Regarding NetApp’s strong second quarter

Analysis NetApp turned in a good second fiscal quarter 2019, though its all-flash array revenue growth rate slowed.

It spent a lot of earnings call time emphasising its Elements hyperconverged infrastructure prospects. This could imply that the the company has been slow out of the HCI starting blocks and / or that this is where it thinks the next growth kicker lies.

NetApp is the strongest standalone enterprise storage supplier. With its Data Fabric product set, the company is well-positioned as customers combine on-premises storage with multiple public cloud storage silos in a hybrid infrastructure. They need to store and move data between these locations and NetApp helps them do that. 

Here is a snapshot of NetApp’s Q2: 

  • Revenues of $1.52bn up 7 per cent on the year-ago $1.42bn
  •  Net income of $241m, up 38 per cent on the year-ago $175m
  • Product revenues $913mn were up 11 per cent y-o-y
  • All-flash array (AFA) business has $2.2bn annual run rate, up 29 per cent y-o-y
  • Cloud data services (led by Cloud Volumes) has a $27m run rate
  • $663m returned to shareholders via buy-backs ($561m) and dividends
  •  $165m cash flow from operations compared to $314m a year ago
Starting in fy17 we can see a pattern of gently and steadily  rising revenues emerging, with each 4-quarter group being higher than the previous one. See how fy18’s four quarters are each higher than those in fy17. So far fy19’s two quarters are each higher than the equivalent fy18 quarters.

In the earnings call CEO George Kurian said: “We delivered another quarter of solid results. Our Q2 revenue was in line with the expectations.” Almost boring.

William Blair analyst Jason Ader writes: “NetApp delivered mixed fiscal second-quarter results, beating consensus on non-GAAP EPS by $0.07 but slightly missing on revenue. … The culprit according to NetApp management was lower-than-expected federal sales, as a disproportionate amount of business this quarter was tied to multi-year projects, diminishing the effect of normal year-end budget flush.”

According to Wells Fargo senior analyst Aaron Rakers, NetApp said it had not dropped system prices because of lower NAND pricing. So that wasn’t the cause of the slowdown.

A mid-teens percentage of NetApp’s installed base has converted to all-flash arrays.  There are strong growth prospects as more of the base converts from all disk and hybrid flash-disk arrays to all-flash.

Why HCI?

NetApp boasted about the Cloud Data Services  business, but did not reveal the Elements HCI run-rate. However, Kurian was upbeat: “We are seeing strong momentum in NetApp HCI with significant wins against all of our competitors.”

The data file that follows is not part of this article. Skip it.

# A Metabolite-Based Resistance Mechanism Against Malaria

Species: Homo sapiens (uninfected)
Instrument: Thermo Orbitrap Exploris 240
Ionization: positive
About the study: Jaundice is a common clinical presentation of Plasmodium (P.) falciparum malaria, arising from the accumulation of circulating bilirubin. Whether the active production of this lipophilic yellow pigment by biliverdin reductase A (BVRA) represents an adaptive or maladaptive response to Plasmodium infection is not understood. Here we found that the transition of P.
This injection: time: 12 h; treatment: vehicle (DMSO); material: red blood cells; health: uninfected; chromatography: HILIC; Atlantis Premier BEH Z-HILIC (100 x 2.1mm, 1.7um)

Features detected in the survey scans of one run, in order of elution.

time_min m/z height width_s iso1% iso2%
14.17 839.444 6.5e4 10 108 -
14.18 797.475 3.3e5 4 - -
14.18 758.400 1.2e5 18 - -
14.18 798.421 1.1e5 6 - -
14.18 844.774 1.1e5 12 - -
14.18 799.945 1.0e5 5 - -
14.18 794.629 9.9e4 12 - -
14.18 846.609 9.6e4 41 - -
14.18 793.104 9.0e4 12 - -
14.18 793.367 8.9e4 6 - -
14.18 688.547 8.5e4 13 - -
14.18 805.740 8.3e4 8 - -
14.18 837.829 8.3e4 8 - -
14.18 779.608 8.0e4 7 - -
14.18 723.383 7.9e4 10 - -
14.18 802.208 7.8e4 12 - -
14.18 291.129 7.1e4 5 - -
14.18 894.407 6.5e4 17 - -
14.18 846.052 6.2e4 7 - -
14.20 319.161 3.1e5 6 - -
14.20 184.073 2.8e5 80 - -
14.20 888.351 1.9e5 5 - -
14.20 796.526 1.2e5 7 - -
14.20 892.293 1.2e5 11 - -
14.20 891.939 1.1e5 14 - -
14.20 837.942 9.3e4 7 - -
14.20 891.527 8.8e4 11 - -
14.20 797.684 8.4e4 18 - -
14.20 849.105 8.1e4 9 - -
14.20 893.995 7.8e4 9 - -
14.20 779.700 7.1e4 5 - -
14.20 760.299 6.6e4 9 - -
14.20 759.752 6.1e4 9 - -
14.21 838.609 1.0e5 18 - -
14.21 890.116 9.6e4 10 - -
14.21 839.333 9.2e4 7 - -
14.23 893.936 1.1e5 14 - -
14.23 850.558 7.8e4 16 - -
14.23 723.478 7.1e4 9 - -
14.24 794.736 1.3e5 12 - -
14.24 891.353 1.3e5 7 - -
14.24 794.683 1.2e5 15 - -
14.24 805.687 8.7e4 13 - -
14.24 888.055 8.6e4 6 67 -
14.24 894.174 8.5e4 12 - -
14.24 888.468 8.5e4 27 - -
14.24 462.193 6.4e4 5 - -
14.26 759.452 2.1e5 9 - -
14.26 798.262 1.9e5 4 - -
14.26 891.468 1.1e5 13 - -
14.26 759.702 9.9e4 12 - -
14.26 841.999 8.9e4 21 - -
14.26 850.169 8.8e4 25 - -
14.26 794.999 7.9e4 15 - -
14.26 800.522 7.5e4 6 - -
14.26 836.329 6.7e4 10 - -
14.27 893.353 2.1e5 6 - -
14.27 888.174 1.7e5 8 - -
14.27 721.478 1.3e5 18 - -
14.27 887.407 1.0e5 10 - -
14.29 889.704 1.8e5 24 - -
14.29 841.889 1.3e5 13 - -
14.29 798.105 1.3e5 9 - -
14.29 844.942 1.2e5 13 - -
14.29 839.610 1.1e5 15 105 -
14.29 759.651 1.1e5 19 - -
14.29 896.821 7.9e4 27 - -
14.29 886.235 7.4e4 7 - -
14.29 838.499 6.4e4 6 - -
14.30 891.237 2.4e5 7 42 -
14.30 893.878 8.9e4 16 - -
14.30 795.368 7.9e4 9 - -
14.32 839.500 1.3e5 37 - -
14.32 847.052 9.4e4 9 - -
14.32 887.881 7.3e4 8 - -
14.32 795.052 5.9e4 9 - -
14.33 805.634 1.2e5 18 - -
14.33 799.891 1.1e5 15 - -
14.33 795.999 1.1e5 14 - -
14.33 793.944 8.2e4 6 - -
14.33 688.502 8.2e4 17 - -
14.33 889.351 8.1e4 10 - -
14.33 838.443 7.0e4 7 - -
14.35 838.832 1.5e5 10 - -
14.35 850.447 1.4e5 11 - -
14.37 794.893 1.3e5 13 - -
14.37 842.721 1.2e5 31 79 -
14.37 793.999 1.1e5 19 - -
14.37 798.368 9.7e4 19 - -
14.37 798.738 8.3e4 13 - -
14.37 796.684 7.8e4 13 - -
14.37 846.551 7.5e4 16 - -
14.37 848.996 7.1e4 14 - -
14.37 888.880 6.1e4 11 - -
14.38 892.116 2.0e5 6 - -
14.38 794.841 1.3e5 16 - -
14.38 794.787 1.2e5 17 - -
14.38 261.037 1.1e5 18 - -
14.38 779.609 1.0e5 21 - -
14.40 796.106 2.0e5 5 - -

CFO Ron Pasek sang off the same HCI-boosting hymn sheet: “Product revenue reflected the strength of our all-flash array business and expanding traction in our HCI platform as well as roughly a $20 million benefit from ELAs.”

ELAs (Enterprise License Agreements, are broad multi-year enterprise customer agreements with software-based capacity enablement. 

Kurian boosted HCI some more: “Our thesis on the HCI market that it was time for disruption with a mainstream enterprise grade offering, like in the all-flash arrays, absolutely playing out. We can’t be more excited looking forward.”

And yet, with all this enthusiasm, there are no standalone HCI numbers as there are for Cloud Data Services. This implies HCI is not growing slower and from a lower starting point.

 Multi-cloud could boost HCI

Analyst Erik Suppiger asked: “Could you compare the prospects for your multi-cloud with your HCI solution?”

Kurian said: “Multi cloud will inherently become a part of what most hyperconverged solutions will have to offer.”

He explained: “We are clearly uniquely positioned in the public cloud marketplace for having the ability to connect applications, infrastructure using NetApp Kubernetes service and data using a technology called Trident that we have to make multi-cloud, hybrid multi-cloud deployable today across all the major cloud providers. When we combine that with hyper-converged, you now not only get to do that on the public cloud but also on-prem.”

Then he hit the answer booster mode button and added: “All the other hyperconverged vendors have some form of walled garden they’re building in the public cloud that doesn’t give you the benefits of real public cloud. So, we’re excited you’ll see that play out and we’re just going to keep our head down and prove that out. We think we’ve got a really strong start the first half of the year in hyper-converged. Lookout out, here we come.”

Kurian acknowledged some issues about the HCI offering: “We’ve got work to do to continue to expand the scaling of our go-to-market pathways and to expand the number of price points that we need to address. But, we’re very-very pleased with where we are year-to-date.”

The company aims to increase sales by adding multi-cloud features to its HCI product line.

Competition and outlook

NetApp sees no change on the competition front, Ader said in the call, “despite recent data points suggesting a potential Dell-EMC resurgence in the storage market.”

NetApp gives the impression of a company on top of its own destinies, confident it’s delivering what its customers need and developing its products in the right direction.

 The outlook for the third quarter is revenues between $1.55bn and $1,65bn, which at the mid-point, implies a 4 per cent increase year-over-year; steady as she goes Cap’n Kurian. 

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